DUBAI: The overall state of literature in Pakistan, especially that in the Urdu language, is good. However, with English having made deep inroads through social media, survival of the Urdu script is in grave danger.
Thus stated Amjad Islam Amjad, a prominent Pakistani writer, poet and playwright, while talking to journalists during an informal interactive session in Dubai on Friday.
The session, also attended by Anwar Masood, another poet and literary figure from Pakistan, was organised by the Cultural Committee of Pakistan Association Dubai (PAD) at a local restaurant in Dubai, and attended by prominent Pakistani authors Tahir Zaidi, Tariq Rehman, among others.
Amjad said Urdu was one of the four most widely spoken languages in the world other than English, Chinese and Arabic, with its users spread in every nook and corner of the world.
He shed light on the various stages of the language’s existence and how Englishmen, after they had instituted the East-India Company, used this language to communicate with the natives.
“In the 1800s, the Englishmen, having realised that Urdu was the only language in the sub-continent that was spoken and understood throughout the region, declared it as a common language. On the other hand, especially for the Muslims, the language compensated for the loss of Persian and Arabic, which were being predominantly used for literature and religious purposes,” he said.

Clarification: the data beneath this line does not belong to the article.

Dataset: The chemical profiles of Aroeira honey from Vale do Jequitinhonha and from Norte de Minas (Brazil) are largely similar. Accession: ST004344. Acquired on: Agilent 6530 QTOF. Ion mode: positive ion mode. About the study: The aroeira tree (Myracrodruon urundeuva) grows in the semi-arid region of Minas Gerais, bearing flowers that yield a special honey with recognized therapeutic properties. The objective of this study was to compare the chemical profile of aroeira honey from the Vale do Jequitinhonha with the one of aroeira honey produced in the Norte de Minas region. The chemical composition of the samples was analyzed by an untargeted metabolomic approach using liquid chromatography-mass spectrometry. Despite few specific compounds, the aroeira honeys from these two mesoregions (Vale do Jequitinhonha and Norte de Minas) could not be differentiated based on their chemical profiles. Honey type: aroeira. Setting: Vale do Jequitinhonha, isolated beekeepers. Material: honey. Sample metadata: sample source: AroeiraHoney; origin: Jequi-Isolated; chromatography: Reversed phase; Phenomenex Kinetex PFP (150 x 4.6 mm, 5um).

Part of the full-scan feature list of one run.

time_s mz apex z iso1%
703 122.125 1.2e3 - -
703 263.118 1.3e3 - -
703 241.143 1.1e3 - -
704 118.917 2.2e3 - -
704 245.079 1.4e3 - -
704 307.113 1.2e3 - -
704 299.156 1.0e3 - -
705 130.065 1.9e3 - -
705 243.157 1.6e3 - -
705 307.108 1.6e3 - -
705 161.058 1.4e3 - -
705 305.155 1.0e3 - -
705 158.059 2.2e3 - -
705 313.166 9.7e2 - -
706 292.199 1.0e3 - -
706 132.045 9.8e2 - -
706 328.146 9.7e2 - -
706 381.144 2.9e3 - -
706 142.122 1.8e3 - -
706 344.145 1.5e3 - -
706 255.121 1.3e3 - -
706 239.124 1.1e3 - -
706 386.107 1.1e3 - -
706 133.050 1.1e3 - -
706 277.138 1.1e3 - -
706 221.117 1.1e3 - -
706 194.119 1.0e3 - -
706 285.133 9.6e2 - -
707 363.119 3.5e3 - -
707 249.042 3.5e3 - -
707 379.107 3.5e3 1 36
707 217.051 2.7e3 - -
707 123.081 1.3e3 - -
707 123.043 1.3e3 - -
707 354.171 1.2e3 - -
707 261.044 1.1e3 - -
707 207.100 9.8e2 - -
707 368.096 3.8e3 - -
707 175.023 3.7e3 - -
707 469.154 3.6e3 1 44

Amjad suggested the government in Pakistan should take radical measures to give due status to the Urdu language if it had to survive and remain in good shape.
“The time has come for the concerned authorities to incorporate relative words from other regional languages into Urdu and make the language a common representative mode of communication for everyone,” he added.
Anwar Masood, responding to a question, said there was a time when Pakistan had many poets who did comic poetry, especially in the ‘60s and ‘70s. He lamented that their numbers now had dwindled to only a few.
“The new comic poets lack a strong grip of the language, an anomaly which should be corrected on a priority basis,” he said.
Amjad, who has written many dramas for Pakistan’s national television centre, had once refused to write a sequel to his widely acclaimed drama ‘Waris’ in the early 1980s.
“Originally, we had a good team that produced the serial. Now, however, it is very difficult to arrange an equally good team,” he added.
He also praised the role of many institutions in churning out professionals in many fields, like acting, technicians, among others, pointing out that their dedication could result in restoring Pakistani dramas to the golden age of yore.